Do Personal Loans Help Student Debt?

Do Personal Loans Help Student Debt
David Andrew
By: David Andrew
Updated: July 24, 2014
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Paying for college is expensive. According to the College Board, the average cost of in-state tuition for one year at a public university is $22,600, while an average private university costs more than $40,000.

This does not even include the cost of room and board, books and other college costs. As a result, many students turn to loans to manage these expenses.

While personal loans from private lenders are an option, they typically are not a great help for student debt.

How do personal loans work for student debt?

Banks offer personal loans to help students deal with college costs. Applying for this type of loan is the same as getting a loan for a business or a car.

You contact the lender and let them know how much you want to borrow. The lender will review your credit score and make a decision based on your application.

If you do not have any credit history, you may need to get a family member or close friend to co-sign your loan so you qualify. Once you qualify, you will get a check for the approved amount that you can use for your college expense.

“Personal loans are the most

expensive student debt to pay off.”

Why other sources are better:

While personal loans are available for students, they typically are not a good type of student debt. Government loans or loans from your school are usually a better deal.

These loans have lower interest rates and better repayment terms than private loans. Government student loans in particular are subsidized to make college more affordable for Americans.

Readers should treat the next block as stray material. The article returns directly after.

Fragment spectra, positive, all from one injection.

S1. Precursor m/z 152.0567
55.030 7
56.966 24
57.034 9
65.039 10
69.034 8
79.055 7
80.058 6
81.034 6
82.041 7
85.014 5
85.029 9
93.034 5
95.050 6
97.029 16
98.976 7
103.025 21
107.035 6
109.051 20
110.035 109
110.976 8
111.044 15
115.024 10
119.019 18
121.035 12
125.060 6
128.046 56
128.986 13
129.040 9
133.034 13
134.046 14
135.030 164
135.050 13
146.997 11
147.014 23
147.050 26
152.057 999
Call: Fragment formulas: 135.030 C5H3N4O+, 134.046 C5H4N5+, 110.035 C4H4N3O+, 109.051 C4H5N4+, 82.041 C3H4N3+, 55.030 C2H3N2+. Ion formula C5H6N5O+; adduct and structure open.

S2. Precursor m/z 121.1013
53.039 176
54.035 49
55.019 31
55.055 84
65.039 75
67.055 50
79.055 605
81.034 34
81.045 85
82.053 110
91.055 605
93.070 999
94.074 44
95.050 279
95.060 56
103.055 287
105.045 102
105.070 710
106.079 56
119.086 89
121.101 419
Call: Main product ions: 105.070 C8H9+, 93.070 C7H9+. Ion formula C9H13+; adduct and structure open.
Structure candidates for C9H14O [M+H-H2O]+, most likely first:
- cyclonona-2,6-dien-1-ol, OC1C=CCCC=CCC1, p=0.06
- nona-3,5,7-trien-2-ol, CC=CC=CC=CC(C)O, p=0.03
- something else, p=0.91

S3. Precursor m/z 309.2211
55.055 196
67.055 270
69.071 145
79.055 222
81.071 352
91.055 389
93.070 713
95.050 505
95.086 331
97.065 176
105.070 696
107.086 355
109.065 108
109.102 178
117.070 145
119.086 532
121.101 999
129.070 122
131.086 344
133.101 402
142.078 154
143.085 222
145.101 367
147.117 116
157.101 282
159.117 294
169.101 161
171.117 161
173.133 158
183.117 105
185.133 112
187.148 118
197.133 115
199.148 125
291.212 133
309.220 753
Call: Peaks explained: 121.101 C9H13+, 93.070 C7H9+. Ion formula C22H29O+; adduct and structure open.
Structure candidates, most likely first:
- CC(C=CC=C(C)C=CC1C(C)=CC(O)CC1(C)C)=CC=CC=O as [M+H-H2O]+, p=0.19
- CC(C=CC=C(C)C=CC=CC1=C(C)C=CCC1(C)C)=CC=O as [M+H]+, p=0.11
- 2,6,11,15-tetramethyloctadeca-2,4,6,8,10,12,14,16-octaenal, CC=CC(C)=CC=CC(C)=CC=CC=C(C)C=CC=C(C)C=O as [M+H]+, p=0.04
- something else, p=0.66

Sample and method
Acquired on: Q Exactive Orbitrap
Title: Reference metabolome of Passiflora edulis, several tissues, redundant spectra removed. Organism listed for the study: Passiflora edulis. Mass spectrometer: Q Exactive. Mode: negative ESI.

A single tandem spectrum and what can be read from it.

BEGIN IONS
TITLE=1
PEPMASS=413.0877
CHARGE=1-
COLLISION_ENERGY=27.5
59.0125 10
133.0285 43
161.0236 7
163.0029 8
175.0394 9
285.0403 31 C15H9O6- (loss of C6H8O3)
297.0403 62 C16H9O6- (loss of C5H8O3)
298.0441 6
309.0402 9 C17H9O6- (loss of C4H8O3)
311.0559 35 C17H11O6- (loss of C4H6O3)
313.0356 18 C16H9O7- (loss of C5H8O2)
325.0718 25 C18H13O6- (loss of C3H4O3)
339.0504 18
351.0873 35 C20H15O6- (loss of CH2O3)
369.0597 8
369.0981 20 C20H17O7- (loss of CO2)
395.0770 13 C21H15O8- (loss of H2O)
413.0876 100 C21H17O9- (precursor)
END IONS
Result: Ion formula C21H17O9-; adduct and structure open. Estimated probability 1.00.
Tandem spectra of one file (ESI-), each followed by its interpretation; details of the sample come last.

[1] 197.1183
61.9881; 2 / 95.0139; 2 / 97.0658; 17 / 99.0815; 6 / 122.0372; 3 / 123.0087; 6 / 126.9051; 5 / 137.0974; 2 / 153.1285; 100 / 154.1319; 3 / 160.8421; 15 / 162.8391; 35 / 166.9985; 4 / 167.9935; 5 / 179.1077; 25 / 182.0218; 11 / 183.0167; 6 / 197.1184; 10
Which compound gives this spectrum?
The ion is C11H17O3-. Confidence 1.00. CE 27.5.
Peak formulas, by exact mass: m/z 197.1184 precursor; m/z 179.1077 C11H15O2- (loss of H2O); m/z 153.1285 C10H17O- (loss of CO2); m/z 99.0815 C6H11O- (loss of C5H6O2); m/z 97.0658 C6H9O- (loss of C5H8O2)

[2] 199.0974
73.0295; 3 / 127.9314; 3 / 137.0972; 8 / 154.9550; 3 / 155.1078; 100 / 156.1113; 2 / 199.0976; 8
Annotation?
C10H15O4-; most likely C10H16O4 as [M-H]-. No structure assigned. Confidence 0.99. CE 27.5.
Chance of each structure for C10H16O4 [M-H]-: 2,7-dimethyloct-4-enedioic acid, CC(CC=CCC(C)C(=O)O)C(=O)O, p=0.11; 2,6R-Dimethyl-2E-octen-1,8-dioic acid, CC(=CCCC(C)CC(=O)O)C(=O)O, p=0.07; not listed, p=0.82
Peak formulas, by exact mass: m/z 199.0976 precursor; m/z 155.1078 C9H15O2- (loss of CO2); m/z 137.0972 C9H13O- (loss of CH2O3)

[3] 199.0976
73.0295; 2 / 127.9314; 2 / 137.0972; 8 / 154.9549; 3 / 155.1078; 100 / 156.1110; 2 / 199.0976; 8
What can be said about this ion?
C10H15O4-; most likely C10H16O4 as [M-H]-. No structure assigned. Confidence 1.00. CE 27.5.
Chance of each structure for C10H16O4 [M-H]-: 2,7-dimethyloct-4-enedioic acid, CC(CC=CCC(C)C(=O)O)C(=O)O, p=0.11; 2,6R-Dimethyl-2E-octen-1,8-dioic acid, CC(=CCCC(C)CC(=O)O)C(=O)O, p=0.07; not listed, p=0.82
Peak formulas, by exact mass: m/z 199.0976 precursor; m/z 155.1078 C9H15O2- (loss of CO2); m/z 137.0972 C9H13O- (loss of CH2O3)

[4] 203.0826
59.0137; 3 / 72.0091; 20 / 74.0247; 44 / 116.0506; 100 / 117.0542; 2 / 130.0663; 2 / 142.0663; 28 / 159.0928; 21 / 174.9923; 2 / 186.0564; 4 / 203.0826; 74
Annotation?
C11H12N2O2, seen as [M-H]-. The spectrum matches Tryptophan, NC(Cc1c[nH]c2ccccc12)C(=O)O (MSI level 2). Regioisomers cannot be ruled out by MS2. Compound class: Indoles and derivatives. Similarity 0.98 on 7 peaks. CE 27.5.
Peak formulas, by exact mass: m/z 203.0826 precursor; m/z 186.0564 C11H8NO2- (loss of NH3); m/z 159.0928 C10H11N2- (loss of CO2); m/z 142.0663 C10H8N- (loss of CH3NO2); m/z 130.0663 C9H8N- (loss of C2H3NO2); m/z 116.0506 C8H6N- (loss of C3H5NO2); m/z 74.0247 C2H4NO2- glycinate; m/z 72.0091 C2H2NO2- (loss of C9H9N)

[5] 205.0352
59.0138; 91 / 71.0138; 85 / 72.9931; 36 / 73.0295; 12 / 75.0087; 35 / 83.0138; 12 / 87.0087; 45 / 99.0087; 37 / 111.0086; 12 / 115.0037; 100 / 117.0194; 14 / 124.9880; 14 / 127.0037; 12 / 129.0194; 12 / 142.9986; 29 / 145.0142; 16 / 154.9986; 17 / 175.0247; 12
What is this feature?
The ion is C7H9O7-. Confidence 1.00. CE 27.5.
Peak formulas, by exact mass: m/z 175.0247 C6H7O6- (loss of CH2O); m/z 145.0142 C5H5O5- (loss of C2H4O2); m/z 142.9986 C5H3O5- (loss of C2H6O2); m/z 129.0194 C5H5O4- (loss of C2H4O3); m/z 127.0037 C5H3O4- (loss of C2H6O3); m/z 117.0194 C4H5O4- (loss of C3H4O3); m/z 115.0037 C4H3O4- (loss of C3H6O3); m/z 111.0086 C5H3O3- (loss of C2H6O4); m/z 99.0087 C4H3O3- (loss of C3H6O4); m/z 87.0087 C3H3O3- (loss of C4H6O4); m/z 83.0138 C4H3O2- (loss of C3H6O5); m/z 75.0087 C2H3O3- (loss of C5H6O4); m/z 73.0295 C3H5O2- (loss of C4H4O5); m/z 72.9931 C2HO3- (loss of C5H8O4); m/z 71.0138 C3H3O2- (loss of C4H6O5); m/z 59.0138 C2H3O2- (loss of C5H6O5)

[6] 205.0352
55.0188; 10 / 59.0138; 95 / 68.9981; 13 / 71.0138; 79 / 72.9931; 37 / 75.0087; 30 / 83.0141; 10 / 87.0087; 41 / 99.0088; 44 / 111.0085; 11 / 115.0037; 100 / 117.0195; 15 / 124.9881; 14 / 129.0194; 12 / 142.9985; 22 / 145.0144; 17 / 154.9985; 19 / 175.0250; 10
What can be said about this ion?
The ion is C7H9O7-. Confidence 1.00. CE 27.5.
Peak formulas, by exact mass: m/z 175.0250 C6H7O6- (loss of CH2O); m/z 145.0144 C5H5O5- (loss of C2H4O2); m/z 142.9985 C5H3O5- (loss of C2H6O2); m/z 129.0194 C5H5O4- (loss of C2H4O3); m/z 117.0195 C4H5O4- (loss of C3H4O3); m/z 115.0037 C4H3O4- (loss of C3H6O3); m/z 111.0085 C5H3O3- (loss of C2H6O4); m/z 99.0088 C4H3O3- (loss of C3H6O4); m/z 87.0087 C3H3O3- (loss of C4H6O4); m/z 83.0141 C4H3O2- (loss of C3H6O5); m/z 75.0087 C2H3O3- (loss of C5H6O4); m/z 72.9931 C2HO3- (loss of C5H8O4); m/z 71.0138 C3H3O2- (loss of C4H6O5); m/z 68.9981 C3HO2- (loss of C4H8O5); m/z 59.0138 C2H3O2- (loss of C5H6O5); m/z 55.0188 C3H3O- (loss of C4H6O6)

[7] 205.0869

Many lenders also offer private loans with a variable interest rate, meaning your future payments could change over time. This can be unpredictable and create problems for your budget.

Best use of personal loans:

There are some situations when a personal loan can make sense for student debt. If you can’t qualify for any government loans, or the loans you qualify for do not provide enough money, you can turn to personal loans for the rest of the money.

Personal loans are also less restrictive. A government loan might only be applicable for tuition, but you could use the money from a personal loan for other items like paying for rent or a study abroad trip.

While personal loans can be a help for your student debt, they really should be a last resort compared to other sources of funds. If you do not have any other options, a personal loan could be the way to pay for the rest of your college expenses.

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